When he’s not being completely awesome hosting a radio show on electronic music, [Gaston Klares] is busy in his workshop coming up with some awesome stuff. One of his most recent builds is a laser gun shooting gallery that brings a classic carnival game to his back yard. (Google translate link)
The laser gun itself is made up of 95% recycled components. The purpose of the laser gun is pretty simple – just make a sound effect and fire a laser downrange when the trigger is pulled. The shooting gallery is where all the fun happens. Five dog food cans are lined up at the far end of the range. There’s a small hole in each can and a phototransistor inside each can that activates the ‘fall over’ mechanism. When all the cans are knocked down, a windshield wiper motor puts all the cans upright again.
Thanks to [Kris] for sending this one in. Check out the shooting gallery in action after the break.
Continue reading “Laser shooting gallery made from scrap”
A few months ago, Buildlounge and Full Spectrum Laser started a contest to win a 40 Watt laser cutter. The only requirement? Submit a project that uses light in some way. The deadline is now over and voting is open, right on the buildlounge.com page.
First place gets a 40 Watt laser cutter provided by Full Spectrum Laser. Second place is a neat green laser courtesy of Wicked Lasers, and Third place is an EL wire starter kit from Adafruit.
There’s a lot of really awesome projects that were submitted for this contest. The laser terminal looks really cool, as does the friggin huge LED wall and choreographed light show. We would be remiss if we neglected to mention that there’s a home-made x-ray machine in the running, and of course there’s the mathematical precision of fellow Hack a Day-er [Jack]’s solar clock that isn’t a sundial.
The guys at Buildlounge got a lot of submissions for this project, so head on over and vote for your favorite. The winners will be announced next week, Friday, the 13th of January.
[Ian Cole’s] son is learning to play the drums on an electronic drum set, and he wanted a way to continue practicing during his frequent visits to his grandparents’ house. [Ian] had picked up a Spikenzielabs “Drum Kit Kit All-Inclusive” (DKKAI) earlier this summer, and set out to build an easily transportable drum set.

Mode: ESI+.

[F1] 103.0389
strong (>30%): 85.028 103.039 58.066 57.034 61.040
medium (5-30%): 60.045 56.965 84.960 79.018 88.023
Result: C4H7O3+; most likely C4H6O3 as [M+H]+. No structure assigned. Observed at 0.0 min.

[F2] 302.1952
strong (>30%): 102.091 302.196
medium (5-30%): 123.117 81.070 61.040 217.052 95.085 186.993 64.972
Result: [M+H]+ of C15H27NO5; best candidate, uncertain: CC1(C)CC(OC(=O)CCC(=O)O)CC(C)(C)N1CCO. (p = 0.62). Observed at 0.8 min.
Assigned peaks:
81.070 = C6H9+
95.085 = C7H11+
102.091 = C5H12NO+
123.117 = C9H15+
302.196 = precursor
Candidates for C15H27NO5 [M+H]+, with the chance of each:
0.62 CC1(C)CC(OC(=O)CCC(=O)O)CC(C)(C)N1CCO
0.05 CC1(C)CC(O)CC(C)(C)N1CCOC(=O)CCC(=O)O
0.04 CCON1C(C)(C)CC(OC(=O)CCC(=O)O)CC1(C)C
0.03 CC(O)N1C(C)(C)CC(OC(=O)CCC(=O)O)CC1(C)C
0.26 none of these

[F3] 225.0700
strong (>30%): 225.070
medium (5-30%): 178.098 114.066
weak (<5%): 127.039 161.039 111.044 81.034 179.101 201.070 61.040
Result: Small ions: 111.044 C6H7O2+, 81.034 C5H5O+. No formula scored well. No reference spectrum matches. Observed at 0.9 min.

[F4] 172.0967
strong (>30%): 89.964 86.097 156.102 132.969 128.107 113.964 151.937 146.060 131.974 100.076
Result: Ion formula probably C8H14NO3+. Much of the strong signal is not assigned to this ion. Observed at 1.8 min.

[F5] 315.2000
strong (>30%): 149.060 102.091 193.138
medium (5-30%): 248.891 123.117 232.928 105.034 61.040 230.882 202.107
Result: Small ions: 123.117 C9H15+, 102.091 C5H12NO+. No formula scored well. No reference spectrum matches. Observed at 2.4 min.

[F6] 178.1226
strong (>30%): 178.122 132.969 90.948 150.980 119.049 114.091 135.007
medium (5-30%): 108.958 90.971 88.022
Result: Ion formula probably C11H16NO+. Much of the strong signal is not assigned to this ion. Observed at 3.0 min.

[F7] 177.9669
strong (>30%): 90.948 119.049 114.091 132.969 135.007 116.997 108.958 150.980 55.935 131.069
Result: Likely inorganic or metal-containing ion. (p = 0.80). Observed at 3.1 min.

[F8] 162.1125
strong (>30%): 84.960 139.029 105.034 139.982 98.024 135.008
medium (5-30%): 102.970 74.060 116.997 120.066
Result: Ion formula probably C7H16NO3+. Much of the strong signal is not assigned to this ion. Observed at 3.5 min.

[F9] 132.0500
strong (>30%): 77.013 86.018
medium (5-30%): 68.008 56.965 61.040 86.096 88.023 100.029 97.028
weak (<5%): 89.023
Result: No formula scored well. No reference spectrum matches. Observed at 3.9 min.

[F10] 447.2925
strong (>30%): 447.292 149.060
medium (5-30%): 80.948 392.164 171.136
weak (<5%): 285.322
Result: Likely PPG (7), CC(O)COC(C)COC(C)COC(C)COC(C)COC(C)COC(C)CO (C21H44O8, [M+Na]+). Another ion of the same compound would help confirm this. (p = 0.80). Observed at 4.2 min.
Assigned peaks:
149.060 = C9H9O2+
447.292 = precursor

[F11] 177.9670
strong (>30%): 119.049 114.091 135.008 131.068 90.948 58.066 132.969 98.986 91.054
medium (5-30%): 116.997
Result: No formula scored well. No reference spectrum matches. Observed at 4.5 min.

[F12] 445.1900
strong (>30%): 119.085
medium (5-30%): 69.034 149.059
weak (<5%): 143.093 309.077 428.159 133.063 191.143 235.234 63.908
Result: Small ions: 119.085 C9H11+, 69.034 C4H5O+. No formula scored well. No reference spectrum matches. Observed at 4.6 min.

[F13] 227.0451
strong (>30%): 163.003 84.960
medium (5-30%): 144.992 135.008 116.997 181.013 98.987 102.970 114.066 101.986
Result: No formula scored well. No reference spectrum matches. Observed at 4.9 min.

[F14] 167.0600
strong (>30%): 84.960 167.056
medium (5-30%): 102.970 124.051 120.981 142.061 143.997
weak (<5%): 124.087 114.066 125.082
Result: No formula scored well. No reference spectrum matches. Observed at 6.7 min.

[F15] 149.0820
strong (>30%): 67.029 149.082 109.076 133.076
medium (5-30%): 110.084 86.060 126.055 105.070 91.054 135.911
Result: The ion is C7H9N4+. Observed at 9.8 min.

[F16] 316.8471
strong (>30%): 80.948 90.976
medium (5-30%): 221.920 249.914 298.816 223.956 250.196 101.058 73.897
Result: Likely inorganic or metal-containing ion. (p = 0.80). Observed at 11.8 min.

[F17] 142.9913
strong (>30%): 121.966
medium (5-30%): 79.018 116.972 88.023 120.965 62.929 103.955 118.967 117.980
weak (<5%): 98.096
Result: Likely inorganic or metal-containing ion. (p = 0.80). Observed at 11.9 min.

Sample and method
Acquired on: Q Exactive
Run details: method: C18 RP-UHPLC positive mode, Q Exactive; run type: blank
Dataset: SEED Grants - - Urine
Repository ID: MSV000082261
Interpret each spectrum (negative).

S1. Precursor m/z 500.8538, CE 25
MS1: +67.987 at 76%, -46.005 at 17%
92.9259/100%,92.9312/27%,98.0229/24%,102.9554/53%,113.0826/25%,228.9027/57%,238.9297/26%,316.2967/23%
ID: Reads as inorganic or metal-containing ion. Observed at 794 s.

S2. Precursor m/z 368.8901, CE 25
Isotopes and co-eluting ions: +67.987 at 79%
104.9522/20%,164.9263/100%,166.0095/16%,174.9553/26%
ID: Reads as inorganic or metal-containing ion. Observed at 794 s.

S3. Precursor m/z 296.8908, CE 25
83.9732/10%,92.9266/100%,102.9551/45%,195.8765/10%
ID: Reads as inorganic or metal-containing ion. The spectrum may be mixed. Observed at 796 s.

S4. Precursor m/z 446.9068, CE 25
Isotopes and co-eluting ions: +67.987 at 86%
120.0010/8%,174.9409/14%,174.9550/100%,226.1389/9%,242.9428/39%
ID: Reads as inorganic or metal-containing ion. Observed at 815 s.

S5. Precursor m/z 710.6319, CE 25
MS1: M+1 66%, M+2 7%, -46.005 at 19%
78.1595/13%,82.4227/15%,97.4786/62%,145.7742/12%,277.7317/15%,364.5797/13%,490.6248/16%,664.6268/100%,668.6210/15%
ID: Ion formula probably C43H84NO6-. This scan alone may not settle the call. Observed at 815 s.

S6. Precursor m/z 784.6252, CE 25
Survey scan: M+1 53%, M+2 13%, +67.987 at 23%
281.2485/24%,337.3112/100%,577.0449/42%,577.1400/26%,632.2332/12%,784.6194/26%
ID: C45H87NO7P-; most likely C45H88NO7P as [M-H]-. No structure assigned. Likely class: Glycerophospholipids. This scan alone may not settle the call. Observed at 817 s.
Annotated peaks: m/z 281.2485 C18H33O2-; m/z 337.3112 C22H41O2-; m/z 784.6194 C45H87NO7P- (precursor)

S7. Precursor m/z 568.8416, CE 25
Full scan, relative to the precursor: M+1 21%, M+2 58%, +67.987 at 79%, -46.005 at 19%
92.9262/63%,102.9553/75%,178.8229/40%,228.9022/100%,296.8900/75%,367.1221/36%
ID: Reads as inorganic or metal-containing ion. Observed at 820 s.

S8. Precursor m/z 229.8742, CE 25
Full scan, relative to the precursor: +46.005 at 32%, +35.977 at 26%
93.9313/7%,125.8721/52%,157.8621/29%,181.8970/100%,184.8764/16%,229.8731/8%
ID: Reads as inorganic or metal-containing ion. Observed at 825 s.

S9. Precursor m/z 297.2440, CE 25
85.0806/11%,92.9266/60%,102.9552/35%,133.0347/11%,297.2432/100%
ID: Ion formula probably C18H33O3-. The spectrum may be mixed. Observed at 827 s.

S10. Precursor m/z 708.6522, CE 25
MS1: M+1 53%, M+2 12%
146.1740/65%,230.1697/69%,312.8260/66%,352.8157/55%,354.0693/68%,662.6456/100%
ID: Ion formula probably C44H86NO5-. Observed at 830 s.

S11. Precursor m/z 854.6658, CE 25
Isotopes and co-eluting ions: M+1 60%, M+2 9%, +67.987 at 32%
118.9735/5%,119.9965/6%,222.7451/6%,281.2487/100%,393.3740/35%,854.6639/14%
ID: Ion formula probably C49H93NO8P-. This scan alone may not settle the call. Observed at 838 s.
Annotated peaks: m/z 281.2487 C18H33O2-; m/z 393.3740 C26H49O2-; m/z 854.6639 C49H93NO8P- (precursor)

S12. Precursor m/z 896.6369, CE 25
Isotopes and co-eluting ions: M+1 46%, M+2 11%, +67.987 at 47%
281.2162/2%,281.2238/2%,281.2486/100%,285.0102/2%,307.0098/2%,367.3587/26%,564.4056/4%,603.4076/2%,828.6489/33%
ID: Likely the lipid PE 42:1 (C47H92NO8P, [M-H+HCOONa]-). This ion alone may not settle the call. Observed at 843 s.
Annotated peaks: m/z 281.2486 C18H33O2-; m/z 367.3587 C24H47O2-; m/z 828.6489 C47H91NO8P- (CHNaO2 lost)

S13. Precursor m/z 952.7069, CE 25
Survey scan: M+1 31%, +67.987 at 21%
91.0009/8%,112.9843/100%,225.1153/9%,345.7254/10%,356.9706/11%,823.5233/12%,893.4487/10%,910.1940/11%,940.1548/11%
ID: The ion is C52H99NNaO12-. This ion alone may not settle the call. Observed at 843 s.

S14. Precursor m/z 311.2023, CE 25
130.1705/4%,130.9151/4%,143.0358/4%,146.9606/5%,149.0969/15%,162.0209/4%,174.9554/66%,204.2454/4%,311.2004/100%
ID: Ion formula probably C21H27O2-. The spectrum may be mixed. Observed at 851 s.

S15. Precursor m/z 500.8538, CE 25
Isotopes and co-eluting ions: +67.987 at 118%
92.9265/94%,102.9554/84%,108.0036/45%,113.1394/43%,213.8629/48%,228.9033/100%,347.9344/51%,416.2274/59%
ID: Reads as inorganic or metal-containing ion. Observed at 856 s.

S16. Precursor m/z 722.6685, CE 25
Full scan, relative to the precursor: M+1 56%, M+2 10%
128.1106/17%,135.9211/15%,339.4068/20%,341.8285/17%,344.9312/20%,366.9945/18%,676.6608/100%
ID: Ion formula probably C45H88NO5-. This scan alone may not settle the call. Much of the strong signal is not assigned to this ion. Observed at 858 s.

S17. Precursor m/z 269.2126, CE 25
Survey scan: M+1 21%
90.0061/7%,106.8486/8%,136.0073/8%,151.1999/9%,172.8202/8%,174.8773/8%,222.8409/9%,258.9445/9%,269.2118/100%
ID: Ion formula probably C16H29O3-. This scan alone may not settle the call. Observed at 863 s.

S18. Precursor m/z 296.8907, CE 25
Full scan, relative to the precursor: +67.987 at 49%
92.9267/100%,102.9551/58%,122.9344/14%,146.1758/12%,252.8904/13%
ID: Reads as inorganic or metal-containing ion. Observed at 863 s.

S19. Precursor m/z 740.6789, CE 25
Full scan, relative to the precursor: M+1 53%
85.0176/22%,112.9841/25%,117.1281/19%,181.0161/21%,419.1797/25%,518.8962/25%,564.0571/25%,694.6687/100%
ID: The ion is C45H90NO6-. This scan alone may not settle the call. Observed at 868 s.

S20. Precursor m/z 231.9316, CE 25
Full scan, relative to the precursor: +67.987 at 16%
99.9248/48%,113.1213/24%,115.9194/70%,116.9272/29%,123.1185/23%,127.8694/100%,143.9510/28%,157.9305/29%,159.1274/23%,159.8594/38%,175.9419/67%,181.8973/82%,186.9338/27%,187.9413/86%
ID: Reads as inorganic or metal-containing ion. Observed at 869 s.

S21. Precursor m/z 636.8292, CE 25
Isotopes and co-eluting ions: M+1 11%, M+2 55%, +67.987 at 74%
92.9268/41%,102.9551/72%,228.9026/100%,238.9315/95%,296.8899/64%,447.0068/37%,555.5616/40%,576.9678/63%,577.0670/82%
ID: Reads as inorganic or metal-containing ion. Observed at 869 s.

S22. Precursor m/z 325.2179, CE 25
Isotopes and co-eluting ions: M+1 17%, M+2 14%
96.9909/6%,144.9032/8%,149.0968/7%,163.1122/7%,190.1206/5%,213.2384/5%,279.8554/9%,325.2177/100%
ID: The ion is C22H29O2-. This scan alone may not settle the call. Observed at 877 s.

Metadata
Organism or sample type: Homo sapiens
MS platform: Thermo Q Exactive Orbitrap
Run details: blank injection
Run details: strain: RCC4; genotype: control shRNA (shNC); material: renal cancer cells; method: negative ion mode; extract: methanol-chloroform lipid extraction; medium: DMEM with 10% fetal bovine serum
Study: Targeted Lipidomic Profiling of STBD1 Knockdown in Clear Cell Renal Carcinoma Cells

The DKKAI comes with an ATmega168-based board and a set of piezos that can be used to register hits. It was up to [Ian] to provide the rest of the kit, so he set off to IKEA in search of cheap, durable drum heads. He returned with a handful of 1/2 Liter plastic bowls, which he mounted on a PVC pipe drum stand.
The piezos were mounted on thin aluminum discs, which were in turn glued to the back side of the bowl lids. The piezos were wired to the DKKAI kit via the PVC tubing, with the signals ultimately fed into an iPad running Garage Band. [Ian] says that his portable drum set works quite well, and although there are some things that require changing, his son is very happy with his new practice set.
Check out the video below to see the portable drum kit in action.
Continue reading “Portable electronic drum kit made from plastic bowls”
After taking the Stanford Machine Learning class offered over the Internet last year, [David Singleton] thought he could build something really cool. We have to admit that he nailed it with his neural network controlled car. There’s not much to the build; it’s just an Android phone, an Arduino and a toy car. The machine learning part of this build really makes it special.
A neural network takes a whole bunch of inputs and represents them as a node in a network. Each node in [Davids]’s input layer corresponds to a pixel retrieved from his phone’s camera. All the inputs of the input layer are connected to 64 nodes in the ‘hidden layer’. The nodes in the hidden layer are connected to the four output nodes, namely left, right, forward and reverse.